Jan. 21, 2013
By JONAH ROSENBLUM
Derek Stingley has been through some dark moments in his coaching career.
In 2008, he was slated to serve as the defensive coordinator of the New Orleans VooDoo. Instead, he went from the sideline to the sidelines as he awaited the Arena Football League’s rebirth. Unsure of his future, or the League’s, Stingley found his life without meaning.
“When the League shut down, I didn’t know mentally how to take that,” Stingley said. “I didn’t think I was ready to lead men again because everything I thought was right was gone when the AFL shut down. ‘What do I do now? This is all that I know.’”
When the League returned, Stingley ultimately got his dream job, serving as the head coach of the VooDoo, but that quickly went in the wrong direction. Stingley was dismissed after New Orleans started its 2011 campaign with a 2-12 record, including a 0-8 mark in the Big Easy.
“That was a learning experience for me,” Stingley said. “Things just didn’t go the way I expected them to. It was such a learning experience where I’m just happy that I had the opportunity to coach down there and to coach for a team in New Orleans.”
Once again, it didn’t take Stingley long to recover. He said that he began receiving calls within days from teams looking to make Stingley their new defensive coordinator. One of those calls came from Pittsburgh, where Stingley would team up with and eventually succeed head coach Chris Siegfried.
“I came to Pittsburgh to try to help Coach Siegfried win a championship,” Stingley said. “Let me say this, I wasn’t prepared to become the head coach because I came to Pittsburgh as the defensive coordinator and just to be that. I wanted to be the defensive coordinator under Coach Siegfried for years to come.”
Stingley’s hopes were high when he arrived in Pittsburgh. The Power had two former af2 Head Coaches of the Year in Siegfried and Stingley on the sideline. Siegfried, who as an offensive coordinator helped Aaron Garcia and the Jacksonville Sharks to a 12-4 record and the third-most points in the American Conference in 2010, would take care of the offensive side of the ball. Stingley, a former All-Arena defensive back, would take care of the defense. It was the perfect setup. In fact, before he agreed to stand at the helm of the VooDoo, Stingley had considered coming to Pittsburgh as Siegfried’s defensive coordinator. One year later, the two veteran coaches were finally united.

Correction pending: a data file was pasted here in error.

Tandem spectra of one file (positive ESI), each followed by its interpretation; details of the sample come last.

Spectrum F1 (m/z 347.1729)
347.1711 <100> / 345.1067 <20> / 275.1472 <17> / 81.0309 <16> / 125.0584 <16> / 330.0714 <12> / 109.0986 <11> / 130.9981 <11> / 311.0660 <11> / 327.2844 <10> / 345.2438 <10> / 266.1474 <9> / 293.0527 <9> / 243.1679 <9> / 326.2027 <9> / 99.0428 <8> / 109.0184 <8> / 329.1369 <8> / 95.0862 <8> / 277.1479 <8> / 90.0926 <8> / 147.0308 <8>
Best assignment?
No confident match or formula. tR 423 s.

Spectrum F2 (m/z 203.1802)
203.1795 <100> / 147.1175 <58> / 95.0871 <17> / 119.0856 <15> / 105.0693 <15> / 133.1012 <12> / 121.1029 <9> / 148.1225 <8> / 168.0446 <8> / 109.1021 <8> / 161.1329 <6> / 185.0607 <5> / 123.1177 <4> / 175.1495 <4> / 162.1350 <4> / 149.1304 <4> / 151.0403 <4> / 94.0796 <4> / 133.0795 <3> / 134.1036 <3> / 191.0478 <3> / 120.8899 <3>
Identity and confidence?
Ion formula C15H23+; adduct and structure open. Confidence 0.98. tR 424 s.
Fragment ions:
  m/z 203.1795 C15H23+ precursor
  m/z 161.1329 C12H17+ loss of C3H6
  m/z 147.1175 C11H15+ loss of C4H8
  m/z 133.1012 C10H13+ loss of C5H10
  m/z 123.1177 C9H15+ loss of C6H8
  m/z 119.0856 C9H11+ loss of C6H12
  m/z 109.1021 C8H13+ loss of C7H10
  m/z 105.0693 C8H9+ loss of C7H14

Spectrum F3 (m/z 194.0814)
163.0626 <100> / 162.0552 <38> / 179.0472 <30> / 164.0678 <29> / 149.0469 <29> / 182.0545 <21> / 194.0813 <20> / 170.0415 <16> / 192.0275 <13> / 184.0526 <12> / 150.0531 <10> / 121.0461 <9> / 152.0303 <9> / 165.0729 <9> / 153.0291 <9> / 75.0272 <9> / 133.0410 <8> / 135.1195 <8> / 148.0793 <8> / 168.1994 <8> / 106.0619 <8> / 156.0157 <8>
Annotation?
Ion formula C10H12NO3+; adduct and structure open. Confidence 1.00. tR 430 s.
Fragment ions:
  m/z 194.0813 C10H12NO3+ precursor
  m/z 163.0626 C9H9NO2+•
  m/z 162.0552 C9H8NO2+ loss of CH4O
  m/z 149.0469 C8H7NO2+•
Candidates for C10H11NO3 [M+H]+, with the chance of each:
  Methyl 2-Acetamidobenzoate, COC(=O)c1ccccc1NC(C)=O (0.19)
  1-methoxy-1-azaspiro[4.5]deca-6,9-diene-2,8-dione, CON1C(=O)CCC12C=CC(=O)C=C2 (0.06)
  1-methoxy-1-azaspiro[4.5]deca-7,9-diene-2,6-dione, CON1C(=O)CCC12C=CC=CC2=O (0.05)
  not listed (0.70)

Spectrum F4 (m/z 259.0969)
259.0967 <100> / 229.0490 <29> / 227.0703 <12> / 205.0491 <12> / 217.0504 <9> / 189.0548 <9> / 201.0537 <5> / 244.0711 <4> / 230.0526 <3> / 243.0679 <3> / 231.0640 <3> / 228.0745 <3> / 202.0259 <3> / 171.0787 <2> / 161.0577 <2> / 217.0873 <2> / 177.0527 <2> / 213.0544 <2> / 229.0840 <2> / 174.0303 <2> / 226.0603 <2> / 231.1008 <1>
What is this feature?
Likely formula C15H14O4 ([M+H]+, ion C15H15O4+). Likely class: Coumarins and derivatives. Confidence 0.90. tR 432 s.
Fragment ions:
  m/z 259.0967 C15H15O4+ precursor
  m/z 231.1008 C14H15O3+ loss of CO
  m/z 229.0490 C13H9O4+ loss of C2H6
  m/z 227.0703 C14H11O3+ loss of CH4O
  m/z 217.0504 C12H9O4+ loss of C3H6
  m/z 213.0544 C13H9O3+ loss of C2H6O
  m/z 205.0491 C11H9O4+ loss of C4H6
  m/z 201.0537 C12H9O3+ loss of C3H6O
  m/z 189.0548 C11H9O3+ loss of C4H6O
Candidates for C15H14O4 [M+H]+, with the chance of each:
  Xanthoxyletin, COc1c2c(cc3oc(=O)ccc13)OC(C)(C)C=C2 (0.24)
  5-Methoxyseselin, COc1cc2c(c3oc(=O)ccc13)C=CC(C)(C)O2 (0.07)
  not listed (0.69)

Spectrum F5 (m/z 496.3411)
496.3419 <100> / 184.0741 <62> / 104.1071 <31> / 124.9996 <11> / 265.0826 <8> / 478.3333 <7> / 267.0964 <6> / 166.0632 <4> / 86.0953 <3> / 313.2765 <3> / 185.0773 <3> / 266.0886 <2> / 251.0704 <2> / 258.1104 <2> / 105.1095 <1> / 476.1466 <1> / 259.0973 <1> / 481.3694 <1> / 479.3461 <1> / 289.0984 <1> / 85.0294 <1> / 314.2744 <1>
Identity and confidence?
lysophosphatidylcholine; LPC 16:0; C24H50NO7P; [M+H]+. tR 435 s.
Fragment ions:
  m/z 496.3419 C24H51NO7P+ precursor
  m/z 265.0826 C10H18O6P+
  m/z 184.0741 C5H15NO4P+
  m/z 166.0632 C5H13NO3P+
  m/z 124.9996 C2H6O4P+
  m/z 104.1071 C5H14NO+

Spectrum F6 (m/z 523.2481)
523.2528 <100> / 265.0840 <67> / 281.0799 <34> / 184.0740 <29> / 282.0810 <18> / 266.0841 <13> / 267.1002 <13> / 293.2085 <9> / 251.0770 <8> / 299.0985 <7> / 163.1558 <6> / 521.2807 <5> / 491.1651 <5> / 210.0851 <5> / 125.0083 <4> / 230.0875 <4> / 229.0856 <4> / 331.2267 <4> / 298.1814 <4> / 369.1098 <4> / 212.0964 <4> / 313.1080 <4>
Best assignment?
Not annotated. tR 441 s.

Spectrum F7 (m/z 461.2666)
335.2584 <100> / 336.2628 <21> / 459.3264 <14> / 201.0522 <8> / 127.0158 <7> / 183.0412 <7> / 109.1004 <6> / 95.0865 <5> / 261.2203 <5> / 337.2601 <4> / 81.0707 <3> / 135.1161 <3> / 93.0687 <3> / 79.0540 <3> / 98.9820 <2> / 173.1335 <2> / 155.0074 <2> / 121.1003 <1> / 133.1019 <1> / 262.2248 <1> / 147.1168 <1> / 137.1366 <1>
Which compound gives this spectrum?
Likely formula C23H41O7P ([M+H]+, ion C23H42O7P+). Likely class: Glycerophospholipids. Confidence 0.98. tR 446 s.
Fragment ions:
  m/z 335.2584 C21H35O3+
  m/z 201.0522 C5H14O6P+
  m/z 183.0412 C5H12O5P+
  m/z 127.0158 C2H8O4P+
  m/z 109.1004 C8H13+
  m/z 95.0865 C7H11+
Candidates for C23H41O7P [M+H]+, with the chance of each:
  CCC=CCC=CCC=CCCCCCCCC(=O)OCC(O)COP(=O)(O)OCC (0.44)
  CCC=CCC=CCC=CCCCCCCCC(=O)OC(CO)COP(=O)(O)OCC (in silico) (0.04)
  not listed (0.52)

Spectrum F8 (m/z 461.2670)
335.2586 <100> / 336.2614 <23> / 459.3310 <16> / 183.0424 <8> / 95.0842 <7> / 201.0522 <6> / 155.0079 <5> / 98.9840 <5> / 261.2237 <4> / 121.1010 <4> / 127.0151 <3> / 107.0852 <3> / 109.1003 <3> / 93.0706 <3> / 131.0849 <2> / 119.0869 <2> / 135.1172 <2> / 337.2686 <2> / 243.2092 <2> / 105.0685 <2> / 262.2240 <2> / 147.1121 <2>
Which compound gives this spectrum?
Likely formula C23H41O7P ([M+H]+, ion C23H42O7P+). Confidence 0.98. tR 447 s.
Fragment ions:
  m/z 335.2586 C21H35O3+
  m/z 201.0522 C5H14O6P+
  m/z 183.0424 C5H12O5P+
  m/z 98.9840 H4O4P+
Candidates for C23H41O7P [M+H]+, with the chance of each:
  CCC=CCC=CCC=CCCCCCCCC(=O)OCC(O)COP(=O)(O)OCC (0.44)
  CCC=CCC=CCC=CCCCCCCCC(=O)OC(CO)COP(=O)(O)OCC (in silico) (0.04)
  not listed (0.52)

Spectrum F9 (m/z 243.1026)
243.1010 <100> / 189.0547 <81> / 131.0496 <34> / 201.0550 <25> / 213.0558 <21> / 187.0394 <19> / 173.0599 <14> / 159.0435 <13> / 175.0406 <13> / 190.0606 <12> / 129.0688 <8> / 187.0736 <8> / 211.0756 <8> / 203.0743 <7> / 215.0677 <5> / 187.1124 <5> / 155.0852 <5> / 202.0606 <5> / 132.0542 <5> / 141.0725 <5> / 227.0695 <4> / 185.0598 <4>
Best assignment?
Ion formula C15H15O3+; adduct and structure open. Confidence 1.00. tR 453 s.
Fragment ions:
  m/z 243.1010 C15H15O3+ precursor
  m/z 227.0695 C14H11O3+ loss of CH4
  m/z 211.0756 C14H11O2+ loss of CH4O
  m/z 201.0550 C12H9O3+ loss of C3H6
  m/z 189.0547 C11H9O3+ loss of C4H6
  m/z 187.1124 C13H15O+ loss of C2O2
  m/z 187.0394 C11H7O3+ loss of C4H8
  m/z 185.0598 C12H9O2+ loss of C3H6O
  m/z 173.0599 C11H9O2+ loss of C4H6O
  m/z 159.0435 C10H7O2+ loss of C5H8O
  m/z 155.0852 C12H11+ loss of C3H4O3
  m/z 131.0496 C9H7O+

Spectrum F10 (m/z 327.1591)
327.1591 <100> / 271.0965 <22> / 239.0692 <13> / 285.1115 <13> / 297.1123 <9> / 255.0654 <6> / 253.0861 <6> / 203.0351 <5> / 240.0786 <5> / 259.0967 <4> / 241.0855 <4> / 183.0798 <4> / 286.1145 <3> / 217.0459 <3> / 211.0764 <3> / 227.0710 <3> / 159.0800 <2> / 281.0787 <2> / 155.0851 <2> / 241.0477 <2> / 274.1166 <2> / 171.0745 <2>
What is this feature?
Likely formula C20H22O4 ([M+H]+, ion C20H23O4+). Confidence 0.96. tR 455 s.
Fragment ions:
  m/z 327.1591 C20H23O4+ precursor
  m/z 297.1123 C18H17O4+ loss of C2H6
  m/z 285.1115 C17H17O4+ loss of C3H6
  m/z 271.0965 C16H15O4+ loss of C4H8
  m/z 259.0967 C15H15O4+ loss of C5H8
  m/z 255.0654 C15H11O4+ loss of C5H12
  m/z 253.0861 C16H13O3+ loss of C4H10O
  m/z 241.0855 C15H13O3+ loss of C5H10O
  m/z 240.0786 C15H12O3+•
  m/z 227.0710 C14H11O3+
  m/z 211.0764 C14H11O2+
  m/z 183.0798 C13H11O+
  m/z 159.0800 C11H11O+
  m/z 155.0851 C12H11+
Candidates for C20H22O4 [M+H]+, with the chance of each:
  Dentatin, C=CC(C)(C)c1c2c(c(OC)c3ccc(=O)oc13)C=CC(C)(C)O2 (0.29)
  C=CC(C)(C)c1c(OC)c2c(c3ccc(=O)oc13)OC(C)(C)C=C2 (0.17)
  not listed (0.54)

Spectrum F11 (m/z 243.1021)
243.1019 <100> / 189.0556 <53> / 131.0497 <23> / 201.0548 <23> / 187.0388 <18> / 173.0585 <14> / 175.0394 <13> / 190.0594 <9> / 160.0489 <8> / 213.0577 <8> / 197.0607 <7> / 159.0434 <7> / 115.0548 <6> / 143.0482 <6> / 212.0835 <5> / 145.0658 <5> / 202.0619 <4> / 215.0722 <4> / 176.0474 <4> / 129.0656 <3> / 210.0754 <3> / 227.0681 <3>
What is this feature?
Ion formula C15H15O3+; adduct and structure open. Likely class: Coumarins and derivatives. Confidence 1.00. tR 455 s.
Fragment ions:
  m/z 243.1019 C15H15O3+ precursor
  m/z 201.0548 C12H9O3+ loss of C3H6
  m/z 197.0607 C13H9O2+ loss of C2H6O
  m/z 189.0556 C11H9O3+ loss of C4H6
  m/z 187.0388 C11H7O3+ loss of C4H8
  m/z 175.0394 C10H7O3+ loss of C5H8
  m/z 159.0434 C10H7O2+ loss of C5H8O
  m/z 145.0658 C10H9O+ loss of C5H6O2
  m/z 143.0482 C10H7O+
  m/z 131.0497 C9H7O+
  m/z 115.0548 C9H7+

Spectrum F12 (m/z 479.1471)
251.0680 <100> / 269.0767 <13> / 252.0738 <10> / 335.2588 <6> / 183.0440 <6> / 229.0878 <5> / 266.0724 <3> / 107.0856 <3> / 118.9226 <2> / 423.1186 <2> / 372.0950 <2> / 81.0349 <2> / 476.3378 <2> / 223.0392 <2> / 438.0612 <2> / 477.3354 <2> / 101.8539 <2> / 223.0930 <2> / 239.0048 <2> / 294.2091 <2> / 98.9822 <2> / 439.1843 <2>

“He’s the offensive guy, I’m his defensive guy,” Stingley said. “We’ll be unstoppable. In the af2, he won championships, I was fighting always to get to the championship game, and there was a much better relationship that we thought was going to last for much longer than it did.”
Their vision was never realized. Their partnership was cut short after the Power lost eight of their first 10 games in 2012. Shortly after a loss to the winless Kansas City Command, Siegfried was out and Stingley was in as the Power’s head coach.
“No one likes to see someone lose his job,” Stingley said. “You understand the hurt because you’ve been through what they’re going through, but there was still business at hand that had to be done. There were still games to be coached and games to be played.”
The Power were fortunate to have a man with extensive AFL experience ready to take over. Stingley already had a record of success in the af2, leading the Macon Knights to the postseason before compiling a 30-13 record in three seasons with the South Georgia Wildcats. In 2008, he earned af2 Head Coach of the Year honors, ultimately paving his way to the AFL.
“I wasn’t ready to become the head coach, but there was no problem with stepping back into the role,” Stingley said. “Once a head coach, you’re always a head coach. I thought I would just jump right back on the bike and start riding. It wasn’t like I had to take a deep breath or anything. For me, it was like, ‘Let’s move on,’ because I’m accustomed to doing this, I’m okay with doing this.”